5. Conclusions

In conclusion, the administration of ECO-A to female rats with OVX-induced osteoporosis allowed their mechanical strengths (maximum load and stiffness) of bone to be significantly improved; their bone density of the whole body, femur, and lumbar spine to be reasonably maintained; and bone metabolism (CTXI and calcium levels) to be favorably controlled. Our findings suggest that ECO-A can be used as a protective and therapeutic agent for OVX-induced osteoporosis. In order to make sure that ECO-A can effectively protect against osteoporotic bone loss regardless of sex, it should be confirmed that it has a similar effect on male models to female ones. In the present study, however, as ECO-A was administered to ovariectomized animals, variables were not considered in the study design, such as hormonal changes in the early, middle, and late stages of osteoporosis, as well as sex. In female hypogonadal states, i.e., menopause and climacterium, it is well-recognized that bone loss accelerates with a lack of estrogen, while our knowledge of the clinical and metabolic consequences of overt male hypogonadism and the more subtle age-related decline in testosterone on bone quality is underrepresented [6]. Therefore, taking the limitations of the study design into consideration, further studies, including the mechanism of action of ECO-A and the contribution of the growth plate to bone recovery after a period of hypogonadal loss, need to be undertaken.

Supplementary Materials

Supplementary materials can be found at https://www.mdpi.com/2076-3921/8/8/306/s1. Figure S1: Antioxidant activity of melon extracts treated without or with heat (ECO-A) determined by measuring DPPH radical scavenging activity, Table S1: Ingredient of diets used in this study.

Author Contributions

Conceptualization of the study and design of the experiments, B.K., S.-H.L., D.-W.H., and J.-H.L.; performing of the experiments, B.K., S.-H.L., and S.-J.S.; data analysis, W.H.K. and E.-S.S.; design of methodology, J.-C.L., S.-J.L., and J.-H.L.; writing of the manuscript, B.K., S.-H.L., and D.-W.H.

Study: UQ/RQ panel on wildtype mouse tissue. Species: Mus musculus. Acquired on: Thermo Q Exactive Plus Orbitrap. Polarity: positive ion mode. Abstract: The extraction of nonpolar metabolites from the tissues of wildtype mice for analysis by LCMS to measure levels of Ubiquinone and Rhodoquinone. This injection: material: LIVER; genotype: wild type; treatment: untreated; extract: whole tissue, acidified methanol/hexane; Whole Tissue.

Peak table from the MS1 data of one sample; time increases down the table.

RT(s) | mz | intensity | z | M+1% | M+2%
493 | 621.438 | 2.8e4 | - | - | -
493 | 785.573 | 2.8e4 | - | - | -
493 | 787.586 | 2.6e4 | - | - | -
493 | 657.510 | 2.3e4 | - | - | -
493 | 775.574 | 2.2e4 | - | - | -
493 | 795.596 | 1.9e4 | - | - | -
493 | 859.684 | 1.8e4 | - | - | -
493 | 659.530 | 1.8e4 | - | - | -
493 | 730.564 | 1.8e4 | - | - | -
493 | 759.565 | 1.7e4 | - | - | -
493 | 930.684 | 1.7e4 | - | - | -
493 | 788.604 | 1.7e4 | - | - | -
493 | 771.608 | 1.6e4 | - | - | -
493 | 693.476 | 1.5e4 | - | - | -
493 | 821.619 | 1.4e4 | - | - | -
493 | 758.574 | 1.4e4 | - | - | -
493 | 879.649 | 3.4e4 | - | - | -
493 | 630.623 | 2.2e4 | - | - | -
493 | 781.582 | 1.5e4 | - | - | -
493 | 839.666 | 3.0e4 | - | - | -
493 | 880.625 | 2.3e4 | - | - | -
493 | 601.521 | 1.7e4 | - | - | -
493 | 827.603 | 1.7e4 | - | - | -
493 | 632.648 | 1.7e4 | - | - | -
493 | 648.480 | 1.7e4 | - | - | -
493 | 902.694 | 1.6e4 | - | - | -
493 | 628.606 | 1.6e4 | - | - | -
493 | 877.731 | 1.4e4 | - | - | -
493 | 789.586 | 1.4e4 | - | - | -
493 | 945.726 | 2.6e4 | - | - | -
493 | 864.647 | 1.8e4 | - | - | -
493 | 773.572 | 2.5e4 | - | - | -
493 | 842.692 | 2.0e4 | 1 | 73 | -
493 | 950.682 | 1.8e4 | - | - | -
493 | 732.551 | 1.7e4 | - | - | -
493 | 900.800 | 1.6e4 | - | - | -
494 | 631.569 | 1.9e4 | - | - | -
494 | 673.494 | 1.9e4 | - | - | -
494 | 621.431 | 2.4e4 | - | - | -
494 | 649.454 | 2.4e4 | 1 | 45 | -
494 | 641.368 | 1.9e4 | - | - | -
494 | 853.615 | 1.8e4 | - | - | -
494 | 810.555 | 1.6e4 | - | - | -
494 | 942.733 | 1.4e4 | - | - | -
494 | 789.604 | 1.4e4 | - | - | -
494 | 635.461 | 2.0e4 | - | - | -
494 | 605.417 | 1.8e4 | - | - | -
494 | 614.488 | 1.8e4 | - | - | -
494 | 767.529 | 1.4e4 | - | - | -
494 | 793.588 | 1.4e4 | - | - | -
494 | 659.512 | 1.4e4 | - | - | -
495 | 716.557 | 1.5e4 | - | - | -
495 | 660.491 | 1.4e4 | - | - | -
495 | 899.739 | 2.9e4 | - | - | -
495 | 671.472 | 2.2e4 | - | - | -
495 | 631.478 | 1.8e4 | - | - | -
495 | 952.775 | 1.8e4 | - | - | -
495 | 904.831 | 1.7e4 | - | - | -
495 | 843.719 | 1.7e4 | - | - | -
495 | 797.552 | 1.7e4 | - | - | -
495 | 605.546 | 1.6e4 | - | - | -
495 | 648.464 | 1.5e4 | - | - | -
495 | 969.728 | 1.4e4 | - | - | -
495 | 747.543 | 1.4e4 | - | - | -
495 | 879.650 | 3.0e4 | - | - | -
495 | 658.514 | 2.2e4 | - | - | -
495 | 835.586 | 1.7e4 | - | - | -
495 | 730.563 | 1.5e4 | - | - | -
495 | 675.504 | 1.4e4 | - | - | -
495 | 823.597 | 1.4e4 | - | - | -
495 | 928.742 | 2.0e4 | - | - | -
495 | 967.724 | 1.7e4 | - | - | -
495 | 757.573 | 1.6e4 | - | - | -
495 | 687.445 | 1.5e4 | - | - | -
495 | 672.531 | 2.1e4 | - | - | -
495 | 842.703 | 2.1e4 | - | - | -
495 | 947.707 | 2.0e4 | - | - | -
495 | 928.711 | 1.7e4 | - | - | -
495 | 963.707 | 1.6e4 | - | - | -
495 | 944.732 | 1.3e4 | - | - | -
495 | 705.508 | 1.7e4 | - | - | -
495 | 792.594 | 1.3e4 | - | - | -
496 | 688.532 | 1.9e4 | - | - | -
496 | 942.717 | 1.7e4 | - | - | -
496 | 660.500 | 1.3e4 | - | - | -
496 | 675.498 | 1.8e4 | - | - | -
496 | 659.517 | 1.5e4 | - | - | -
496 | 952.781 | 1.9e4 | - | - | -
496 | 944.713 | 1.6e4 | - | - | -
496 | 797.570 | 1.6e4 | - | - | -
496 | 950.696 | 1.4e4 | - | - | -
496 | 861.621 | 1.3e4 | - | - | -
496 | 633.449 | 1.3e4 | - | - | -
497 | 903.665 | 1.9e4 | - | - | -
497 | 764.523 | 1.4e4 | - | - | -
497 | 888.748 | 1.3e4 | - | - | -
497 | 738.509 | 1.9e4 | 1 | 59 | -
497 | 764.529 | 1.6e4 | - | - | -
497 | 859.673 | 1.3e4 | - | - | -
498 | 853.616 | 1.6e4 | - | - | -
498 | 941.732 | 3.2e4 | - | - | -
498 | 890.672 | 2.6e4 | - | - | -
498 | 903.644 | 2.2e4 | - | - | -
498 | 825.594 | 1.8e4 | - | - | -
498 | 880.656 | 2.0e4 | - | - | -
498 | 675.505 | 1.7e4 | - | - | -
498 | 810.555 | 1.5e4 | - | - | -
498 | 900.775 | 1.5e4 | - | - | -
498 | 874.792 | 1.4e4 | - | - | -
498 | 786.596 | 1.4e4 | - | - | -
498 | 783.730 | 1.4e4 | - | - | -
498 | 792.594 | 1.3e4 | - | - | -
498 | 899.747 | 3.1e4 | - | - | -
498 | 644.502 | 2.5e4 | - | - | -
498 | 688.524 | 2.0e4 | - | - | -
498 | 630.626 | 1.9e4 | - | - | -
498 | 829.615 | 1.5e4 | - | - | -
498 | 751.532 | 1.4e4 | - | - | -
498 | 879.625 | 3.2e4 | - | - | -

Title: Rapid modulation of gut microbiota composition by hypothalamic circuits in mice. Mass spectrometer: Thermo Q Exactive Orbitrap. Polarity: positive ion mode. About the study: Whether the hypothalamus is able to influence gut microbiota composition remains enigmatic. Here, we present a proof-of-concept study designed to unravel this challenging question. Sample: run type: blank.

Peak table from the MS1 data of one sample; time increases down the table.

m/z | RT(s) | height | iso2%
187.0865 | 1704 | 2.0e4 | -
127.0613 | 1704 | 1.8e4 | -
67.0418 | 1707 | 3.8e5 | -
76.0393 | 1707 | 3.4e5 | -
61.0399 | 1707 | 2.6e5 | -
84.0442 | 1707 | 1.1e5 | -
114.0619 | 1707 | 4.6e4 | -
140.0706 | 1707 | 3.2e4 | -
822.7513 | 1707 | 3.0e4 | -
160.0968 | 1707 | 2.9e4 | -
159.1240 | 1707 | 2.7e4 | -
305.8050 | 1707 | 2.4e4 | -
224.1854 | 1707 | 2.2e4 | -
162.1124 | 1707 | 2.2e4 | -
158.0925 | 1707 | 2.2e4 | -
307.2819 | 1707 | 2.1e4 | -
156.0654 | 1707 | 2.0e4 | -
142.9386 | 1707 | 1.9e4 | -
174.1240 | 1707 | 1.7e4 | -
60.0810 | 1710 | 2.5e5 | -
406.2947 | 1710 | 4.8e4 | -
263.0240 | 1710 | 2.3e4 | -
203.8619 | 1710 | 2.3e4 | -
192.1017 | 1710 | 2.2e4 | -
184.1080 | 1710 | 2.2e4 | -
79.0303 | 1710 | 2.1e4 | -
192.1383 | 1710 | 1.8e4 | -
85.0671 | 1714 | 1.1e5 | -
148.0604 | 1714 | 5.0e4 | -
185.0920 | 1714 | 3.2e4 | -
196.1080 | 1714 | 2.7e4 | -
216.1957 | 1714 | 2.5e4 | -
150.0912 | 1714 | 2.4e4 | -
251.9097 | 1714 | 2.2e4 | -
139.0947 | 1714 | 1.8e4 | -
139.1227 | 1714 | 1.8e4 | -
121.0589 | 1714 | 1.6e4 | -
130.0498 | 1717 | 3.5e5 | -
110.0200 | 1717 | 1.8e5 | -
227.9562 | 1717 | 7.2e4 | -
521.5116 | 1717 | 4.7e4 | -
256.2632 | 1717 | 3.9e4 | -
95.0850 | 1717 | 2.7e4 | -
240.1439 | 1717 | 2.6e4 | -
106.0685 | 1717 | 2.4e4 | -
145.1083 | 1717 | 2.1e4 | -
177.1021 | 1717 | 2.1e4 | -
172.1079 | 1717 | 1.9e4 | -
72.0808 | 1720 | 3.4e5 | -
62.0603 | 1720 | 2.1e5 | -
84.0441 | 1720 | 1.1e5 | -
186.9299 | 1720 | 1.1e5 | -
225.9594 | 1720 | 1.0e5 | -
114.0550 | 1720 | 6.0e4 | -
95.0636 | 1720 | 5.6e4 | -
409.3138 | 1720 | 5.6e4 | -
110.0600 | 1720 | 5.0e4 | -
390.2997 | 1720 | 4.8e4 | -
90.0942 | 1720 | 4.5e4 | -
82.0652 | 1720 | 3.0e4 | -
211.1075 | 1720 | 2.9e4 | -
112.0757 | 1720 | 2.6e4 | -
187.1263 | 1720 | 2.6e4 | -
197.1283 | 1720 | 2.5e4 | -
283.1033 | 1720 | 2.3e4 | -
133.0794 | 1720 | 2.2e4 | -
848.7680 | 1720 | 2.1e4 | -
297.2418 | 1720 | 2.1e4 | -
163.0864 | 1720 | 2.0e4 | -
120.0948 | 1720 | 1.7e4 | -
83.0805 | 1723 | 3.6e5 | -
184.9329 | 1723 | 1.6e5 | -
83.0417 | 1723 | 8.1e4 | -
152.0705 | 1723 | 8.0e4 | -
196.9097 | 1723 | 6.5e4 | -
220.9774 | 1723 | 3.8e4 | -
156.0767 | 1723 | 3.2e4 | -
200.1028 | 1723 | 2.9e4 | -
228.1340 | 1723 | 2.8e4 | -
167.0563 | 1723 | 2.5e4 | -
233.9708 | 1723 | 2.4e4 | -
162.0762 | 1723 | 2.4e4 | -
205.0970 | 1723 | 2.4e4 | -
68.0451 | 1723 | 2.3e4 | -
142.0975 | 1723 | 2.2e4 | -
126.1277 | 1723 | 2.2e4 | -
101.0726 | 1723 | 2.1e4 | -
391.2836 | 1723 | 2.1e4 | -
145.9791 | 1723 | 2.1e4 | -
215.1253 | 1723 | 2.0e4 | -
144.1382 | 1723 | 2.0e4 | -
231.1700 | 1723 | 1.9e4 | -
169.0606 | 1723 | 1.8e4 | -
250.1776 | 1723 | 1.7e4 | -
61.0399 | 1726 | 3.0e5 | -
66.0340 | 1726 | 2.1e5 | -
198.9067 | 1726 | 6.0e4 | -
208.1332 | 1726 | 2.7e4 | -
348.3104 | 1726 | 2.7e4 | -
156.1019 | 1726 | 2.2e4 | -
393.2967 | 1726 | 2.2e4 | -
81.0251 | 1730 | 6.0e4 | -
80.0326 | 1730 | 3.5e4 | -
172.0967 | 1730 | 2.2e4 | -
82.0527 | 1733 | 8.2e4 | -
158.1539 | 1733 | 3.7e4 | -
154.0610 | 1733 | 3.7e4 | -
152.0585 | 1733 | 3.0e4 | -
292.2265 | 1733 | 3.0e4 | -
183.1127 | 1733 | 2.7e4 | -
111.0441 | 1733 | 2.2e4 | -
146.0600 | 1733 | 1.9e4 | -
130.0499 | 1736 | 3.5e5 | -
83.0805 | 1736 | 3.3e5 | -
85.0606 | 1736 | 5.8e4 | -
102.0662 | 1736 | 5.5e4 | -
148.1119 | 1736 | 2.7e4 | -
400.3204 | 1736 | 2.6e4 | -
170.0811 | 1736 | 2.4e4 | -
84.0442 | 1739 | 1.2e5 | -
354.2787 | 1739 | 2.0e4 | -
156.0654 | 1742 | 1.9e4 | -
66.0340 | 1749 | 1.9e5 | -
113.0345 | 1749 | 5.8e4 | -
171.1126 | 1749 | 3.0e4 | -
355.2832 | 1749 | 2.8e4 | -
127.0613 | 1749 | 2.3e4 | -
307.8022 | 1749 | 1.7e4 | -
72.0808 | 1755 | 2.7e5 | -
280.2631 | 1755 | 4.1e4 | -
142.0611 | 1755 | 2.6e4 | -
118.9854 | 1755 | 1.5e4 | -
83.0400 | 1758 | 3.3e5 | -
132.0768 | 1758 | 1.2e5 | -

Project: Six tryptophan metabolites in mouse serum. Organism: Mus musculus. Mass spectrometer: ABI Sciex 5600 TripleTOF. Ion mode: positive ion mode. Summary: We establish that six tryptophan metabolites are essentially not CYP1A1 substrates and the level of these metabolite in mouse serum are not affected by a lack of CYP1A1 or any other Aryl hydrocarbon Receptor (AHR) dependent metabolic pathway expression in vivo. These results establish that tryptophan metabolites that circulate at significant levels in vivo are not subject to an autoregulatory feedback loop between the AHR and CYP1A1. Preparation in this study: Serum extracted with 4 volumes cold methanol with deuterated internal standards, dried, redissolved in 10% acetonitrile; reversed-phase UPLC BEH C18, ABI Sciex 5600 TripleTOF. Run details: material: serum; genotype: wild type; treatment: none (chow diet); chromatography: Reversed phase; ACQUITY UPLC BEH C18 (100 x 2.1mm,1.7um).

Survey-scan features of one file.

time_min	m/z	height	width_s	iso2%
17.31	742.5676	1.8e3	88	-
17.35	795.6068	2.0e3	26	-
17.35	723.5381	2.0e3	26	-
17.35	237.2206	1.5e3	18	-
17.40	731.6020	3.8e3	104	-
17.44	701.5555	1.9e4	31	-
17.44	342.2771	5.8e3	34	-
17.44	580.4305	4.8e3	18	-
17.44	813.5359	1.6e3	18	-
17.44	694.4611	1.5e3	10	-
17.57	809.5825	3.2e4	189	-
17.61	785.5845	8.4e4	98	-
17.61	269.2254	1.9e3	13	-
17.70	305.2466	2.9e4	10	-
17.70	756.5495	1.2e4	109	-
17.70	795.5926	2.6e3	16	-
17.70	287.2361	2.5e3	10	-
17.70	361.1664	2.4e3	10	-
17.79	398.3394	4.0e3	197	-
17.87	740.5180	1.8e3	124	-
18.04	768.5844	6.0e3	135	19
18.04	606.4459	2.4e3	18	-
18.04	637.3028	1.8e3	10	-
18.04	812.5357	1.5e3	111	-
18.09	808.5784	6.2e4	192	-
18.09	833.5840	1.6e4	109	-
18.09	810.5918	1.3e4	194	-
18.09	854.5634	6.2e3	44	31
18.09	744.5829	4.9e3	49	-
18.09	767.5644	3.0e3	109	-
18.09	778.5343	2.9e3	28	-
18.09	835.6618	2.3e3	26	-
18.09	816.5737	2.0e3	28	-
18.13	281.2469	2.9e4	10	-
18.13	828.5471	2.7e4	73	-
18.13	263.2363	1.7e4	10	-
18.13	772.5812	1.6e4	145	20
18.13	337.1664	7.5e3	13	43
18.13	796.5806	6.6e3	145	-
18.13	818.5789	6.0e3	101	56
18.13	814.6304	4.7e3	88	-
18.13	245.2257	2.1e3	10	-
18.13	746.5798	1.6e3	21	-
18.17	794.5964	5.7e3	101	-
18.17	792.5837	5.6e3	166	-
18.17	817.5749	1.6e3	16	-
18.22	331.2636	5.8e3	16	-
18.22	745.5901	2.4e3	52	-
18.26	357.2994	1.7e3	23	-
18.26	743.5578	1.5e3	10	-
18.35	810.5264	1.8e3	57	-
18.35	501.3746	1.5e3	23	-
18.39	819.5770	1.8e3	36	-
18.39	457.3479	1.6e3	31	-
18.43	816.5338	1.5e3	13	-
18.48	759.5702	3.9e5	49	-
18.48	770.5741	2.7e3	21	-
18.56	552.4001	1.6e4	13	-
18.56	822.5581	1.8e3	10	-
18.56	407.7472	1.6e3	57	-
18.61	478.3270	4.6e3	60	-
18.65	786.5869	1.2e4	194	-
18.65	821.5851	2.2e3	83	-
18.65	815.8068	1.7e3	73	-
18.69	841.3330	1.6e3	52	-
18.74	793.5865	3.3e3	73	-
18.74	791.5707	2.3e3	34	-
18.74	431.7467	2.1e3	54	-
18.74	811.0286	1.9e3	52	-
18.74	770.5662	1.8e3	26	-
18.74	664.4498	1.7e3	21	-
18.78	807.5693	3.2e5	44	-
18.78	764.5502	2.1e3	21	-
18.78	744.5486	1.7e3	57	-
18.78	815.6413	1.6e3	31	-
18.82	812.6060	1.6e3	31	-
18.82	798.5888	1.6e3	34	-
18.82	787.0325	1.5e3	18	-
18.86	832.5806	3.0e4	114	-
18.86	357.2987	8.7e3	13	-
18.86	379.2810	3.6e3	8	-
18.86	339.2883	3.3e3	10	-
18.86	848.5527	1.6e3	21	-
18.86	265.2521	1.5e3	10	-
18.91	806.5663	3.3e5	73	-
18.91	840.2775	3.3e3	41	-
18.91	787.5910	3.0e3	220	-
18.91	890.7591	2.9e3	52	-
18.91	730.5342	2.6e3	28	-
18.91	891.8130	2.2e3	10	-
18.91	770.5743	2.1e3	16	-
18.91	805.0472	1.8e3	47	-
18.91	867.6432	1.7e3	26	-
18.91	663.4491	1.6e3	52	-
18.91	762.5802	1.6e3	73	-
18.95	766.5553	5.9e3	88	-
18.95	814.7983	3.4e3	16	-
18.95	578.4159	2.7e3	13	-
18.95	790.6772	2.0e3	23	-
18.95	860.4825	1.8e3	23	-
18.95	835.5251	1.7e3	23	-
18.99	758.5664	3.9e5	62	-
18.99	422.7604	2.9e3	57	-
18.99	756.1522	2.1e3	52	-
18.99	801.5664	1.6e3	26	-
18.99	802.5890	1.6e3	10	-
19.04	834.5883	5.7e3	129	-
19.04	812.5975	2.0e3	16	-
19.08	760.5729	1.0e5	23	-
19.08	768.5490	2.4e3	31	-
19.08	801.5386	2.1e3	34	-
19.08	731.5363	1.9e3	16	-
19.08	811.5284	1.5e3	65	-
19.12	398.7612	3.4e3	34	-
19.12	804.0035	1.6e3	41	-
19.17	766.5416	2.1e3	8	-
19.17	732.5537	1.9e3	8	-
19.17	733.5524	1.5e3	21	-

Funding

This research was supported by a grant from the Korea Health Technology R&D Project through the Korea Health Industry Development Institute (KHIDI) funded by the Ministry of Health and Welfare, Republic of Korea (Nos. HI15C1535 and HI17C1662).

Conflicts of Interest

The authors declare no conflicts of interest.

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Figure 1. Experiment timeline (O.P: operation, Pre-O.P: pre-operation, 1 week before operation). After performing an ovariecomy in female Sprague Dawley (SD) rats, they were given regular food and water for 8 weeks and osteoporosis was induced. Then, phosphate-buffered saline (PBS) or heat-treated melon extract (ECO-A) was orally administered 3 times a day during the intake period.
Figure 1. Experiment timeline (O.P: operation, Pre-O.P: pre-operation, 1 week before operation). After performing an ovariecomy in female Sprague Dawley (SD) rats, they were given regular food and water for 8 weeks and osteoporosis was induced. Then, phosphate-buffered saline (PBS) or heat-treated melon extract (ECO-A) was orally administered 3 times a day during the intake period.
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Figure 2. Changes in (a) body weight, (b) water intake, and (c) food intake. There was a significant difference in (a) between the sham and the other groups (p < 0.05) after 4 weeks, but not in (b) or (c).